On October 2 I said I was going to spend a few days in Windows 7 and see how it goes. Well, that first couple of hours went great. I really didn’t hate it. Then I realized I can’t sync my iPod to it. So in spite of my best intentions, I had to get out of it and go back to my Mac. Had to.
But I have been using it off and on since then. It’s not bad. It’s almost a Mac. Almost. I’ve installed Windows own anti-virus. I’ve got Gmail on the Windows Mail program. Also installed is Live Writer for blogging. I’ve got nothing else. I don’t dislike Windows 7. It’s fairly unobtrusive.
Cool things about 7
That said, there are a couple of things that I really like about it. First, I really, really like the new search function. It’s just as fast and as useful as Spotlight. This is a huge piece of my workflow and it’s nice to see it on Windows. I can’t wait until our work computers get 7 installed. The other thing I enjoy how clean the UI is. The taskbar is cleaner than XP. Microsoft has also built some pretty nice features that help you manage your open windows so you can see what’s going on without moving everything around.
I’ve installed Windows Live Mail and Writer and am using both. It would be great to see Apple include a blog writer app in their OS. The Writer program from Microsoft is not bad at all. Just like I’d expect from a Mac program, it’s easy to set up, is mostly intuitive, and has a few nice extras for that nice touch.
Another bonus point is Microsoft has finally provided a screen capture utility that offers more functionality than the Print Screen button. It’s called Snipping Tool, and while I haven’t found any key commands to perform functions in the background, it’s nice to finally get a controlled screen shot.
Windows 7 innovations
Windows Security Essentials. It’s Microsoft’s self-made anti-virus solution for home users (and probably very small businesses). This wasn’t an innovation, but I would definitely say that it was about time for Microsoft to provide a solution to the virus empire they have built with their OS. This just seems really responsible to me and is long past due.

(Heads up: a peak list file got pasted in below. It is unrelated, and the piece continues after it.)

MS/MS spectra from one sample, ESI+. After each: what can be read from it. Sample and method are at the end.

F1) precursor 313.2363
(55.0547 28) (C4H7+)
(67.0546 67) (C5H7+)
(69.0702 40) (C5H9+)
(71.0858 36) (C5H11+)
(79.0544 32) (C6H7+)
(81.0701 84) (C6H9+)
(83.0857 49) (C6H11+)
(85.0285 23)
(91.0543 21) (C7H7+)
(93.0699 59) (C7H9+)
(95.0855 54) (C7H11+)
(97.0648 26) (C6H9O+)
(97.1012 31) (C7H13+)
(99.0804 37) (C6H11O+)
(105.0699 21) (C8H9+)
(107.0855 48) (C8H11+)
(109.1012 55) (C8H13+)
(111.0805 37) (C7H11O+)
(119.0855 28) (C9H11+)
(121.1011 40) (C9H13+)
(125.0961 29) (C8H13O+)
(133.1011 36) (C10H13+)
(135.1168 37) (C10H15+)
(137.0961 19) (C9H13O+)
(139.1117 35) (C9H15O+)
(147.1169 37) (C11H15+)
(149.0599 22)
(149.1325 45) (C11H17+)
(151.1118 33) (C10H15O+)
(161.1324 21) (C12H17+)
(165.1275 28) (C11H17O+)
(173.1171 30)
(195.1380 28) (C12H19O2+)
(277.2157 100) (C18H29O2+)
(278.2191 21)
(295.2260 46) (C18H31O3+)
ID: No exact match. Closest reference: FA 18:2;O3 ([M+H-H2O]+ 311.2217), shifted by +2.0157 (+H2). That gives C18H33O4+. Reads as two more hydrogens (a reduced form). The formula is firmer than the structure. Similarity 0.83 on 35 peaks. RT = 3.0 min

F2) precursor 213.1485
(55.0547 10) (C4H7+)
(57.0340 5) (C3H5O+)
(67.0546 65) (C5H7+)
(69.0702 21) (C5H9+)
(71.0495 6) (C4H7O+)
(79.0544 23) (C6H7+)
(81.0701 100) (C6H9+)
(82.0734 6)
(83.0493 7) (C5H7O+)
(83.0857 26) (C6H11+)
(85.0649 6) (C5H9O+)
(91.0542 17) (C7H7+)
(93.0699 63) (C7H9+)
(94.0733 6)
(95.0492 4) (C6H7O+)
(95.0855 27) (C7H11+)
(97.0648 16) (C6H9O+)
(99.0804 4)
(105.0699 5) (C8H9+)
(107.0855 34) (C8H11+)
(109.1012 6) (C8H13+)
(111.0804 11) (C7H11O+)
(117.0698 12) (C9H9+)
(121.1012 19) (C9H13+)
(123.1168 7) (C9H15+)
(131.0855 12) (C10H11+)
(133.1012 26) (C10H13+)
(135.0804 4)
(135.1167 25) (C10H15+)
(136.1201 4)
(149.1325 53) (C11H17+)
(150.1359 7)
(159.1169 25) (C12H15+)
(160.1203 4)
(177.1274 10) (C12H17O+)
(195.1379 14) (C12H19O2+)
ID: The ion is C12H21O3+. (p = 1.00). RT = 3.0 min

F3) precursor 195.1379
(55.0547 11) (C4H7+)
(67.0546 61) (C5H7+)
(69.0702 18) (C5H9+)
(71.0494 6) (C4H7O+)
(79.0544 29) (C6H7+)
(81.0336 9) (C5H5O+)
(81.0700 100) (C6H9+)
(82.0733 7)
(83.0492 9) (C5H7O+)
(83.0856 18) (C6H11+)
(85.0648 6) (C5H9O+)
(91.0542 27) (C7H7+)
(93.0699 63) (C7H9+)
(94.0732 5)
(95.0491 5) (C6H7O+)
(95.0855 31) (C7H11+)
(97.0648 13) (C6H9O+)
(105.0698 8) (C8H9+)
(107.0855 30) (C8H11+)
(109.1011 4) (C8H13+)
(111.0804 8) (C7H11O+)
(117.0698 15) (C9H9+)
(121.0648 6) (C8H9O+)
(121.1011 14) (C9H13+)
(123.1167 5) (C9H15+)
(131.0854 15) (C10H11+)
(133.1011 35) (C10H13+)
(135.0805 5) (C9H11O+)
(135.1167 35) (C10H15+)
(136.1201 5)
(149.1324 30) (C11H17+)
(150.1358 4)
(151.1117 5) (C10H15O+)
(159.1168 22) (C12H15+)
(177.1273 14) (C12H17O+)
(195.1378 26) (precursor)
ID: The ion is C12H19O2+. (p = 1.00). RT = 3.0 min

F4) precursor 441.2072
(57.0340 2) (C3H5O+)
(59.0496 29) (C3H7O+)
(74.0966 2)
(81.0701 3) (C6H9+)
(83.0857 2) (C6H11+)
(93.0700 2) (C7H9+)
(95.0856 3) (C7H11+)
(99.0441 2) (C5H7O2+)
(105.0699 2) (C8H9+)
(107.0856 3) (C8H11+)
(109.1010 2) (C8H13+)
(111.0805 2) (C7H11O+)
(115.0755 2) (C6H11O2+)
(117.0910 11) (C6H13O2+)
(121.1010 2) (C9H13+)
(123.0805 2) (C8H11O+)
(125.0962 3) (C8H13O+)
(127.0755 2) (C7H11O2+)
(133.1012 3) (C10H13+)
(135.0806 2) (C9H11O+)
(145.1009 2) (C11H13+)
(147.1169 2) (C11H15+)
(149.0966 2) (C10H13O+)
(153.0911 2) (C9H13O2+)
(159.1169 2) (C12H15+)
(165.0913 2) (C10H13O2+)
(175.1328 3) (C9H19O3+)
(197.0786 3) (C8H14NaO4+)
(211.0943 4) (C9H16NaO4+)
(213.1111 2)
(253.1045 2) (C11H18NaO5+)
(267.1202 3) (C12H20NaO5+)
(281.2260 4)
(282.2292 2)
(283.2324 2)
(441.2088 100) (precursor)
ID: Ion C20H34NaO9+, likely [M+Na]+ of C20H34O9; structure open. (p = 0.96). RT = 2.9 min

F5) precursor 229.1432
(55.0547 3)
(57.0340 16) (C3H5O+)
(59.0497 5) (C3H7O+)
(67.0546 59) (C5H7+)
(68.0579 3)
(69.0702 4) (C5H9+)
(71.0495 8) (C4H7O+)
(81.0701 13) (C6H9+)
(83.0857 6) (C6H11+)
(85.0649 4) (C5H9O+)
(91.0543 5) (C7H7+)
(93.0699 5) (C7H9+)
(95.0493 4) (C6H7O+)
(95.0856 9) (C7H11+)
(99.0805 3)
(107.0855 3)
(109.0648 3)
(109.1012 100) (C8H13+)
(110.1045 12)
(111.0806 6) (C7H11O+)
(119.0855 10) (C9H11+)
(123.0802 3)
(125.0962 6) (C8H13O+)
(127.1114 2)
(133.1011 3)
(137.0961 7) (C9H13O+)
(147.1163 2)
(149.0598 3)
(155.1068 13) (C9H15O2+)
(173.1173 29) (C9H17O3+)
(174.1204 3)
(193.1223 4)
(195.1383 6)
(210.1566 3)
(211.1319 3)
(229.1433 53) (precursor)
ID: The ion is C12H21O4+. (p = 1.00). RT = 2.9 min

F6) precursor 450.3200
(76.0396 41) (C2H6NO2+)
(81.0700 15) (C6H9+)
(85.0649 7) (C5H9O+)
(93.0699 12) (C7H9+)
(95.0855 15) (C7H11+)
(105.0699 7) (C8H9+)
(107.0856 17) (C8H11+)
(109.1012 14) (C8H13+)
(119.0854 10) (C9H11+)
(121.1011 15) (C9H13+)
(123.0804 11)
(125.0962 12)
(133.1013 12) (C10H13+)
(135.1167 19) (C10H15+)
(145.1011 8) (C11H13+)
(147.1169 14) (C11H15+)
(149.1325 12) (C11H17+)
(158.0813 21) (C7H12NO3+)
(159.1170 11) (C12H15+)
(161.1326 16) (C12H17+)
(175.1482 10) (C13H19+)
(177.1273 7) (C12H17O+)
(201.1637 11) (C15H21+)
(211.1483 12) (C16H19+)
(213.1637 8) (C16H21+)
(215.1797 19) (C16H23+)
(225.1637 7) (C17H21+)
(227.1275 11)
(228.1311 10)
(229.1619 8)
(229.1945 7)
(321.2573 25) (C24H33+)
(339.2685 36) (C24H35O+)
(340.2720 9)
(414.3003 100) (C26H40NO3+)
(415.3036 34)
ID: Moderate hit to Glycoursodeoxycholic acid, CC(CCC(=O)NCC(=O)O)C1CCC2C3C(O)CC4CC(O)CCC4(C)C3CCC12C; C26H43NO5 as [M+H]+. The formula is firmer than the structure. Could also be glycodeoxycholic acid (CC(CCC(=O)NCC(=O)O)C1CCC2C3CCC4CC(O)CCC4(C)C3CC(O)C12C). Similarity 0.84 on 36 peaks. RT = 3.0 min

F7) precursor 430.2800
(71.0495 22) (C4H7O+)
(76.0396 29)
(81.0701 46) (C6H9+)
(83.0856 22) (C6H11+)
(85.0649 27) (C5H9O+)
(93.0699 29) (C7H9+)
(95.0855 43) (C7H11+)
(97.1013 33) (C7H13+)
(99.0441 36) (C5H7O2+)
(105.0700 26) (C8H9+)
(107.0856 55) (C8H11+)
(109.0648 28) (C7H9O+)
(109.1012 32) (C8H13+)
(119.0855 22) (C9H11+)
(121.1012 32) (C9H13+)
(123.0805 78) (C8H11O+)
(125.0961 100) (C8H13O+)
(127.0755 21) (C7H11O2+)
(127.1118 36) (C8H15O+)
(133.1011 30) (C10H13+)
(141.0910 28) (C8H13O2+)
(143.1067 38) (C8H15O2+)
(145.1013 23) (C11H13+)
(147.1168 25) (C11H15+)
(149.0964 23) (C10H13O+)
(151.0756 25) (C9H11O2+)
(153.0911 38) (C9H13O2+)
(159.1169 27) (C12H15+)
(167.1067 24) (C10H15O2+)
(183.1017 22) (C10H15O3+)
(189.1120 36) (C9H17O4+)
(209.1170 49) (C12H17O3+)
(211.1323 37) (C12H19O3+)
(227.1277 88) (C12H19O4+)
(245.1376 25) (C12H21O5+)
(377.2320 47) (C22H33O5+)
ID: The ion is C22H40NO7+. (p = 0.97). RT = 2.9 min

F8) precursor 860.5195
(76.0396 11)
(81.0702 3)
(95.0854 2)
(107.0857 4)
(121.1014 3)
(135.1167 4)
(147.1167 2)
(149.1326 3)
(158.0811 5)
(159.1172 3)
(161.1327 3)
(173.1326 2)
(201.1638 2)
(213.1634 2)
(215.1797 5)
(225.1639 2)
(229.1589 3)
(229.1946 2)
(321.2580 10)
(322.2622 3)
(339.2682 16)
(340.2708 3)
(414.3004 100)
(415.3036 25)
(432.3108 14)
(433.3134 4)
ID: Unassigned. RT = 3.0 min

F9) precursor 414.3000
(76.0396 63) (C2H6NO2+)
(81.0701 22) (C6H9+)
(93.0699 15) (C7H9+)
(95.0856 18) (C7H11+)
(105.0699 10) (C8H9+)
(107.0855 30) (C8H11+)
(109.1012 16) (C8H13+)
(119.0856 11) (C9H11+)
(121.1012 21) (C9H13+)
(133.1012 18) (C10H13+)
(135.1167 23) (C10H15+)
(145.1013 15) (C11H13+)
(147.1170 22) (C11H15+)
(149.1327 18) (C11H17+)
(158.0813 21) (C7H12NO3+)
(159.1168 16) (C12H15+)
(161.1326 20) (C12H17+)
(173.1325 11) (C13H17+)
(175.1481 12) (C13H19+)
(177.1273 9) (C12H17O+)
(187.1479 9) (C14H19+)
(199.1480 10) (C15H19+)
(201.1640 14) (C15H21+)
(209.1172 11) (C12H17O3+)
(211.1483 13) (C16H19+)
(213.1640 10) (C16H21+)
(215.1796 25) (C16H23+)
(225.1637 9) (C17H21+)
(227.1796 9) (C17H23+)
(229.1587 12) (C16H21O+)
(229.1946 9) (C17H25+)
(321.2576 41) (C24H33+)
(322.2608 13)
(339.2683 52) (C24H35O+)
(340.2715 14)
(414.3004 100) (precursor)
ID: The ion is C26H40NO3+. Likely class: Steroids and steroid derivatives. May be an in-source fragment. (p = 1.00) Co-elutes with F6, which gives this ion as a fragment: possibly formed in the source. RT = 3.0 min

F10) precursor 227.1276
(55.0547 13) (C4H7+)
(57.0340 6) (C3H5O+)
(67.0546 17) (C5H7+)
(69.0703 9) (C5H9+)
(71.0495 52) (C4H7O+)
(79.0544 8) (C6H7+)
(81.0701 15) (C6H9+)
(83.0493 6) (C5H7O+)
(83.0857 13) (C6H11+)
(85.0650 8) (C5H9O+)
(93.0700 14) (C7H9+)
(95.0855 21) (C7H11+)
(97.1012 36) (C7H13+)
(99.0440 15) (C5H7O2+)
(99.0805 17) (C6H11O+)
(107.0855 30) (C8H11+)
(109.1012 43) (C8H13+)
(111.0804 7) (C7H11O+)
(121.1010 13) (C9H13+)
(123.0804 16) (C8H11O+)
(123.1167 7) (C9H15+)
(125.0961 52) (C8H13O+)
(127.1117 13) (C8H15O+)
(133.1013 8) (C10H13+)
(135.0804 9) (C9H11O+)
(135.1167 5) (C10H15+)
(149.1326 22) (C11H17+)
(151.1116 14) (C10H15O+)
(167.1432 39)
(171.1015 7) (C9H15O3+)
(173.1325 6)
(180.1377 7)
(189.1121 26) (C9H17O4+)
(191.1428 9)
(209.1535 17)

This is also quite the shot over the bow to 3rd party solutions like Symantec. How many people spend $30 to $70 a year on keeping their PC safe from viruses? How much money is going to be taken away from competition by providing a free solution? Time will tell as we see how this suite performs in the real world.
Not cool things about 7
Navigating folders and files is still a pain in the tuchas. I love being able to see multiple folders at the same time. After looking through several folders I can not find out how to accomplish this. Though at the top of the Explorer window you can view the contents of folders in a drop-down style.
Undoing screw ups is also a pain. Through accidentally moving the Live Writer folder to another folder and moving it back I managed to render the program inoperable. I had somehow removed the program enough so that the program manager no longer saw it. After about 10 minutes I grabbed the .exe file to run the repair utility.
Well, it’s nice to see some things never change…
Overall, I’m not discouraged by 7. It’s going to be a nice addition to my work computer, and may even keep its place on my Mac for a while (the Live Writer is nice). This is also going to be an easy sell to IT pros who are willing to try it out in a test environment. The general consensus of 7 is that it is a good OS. I can’t wait to see how it holds up to the pros.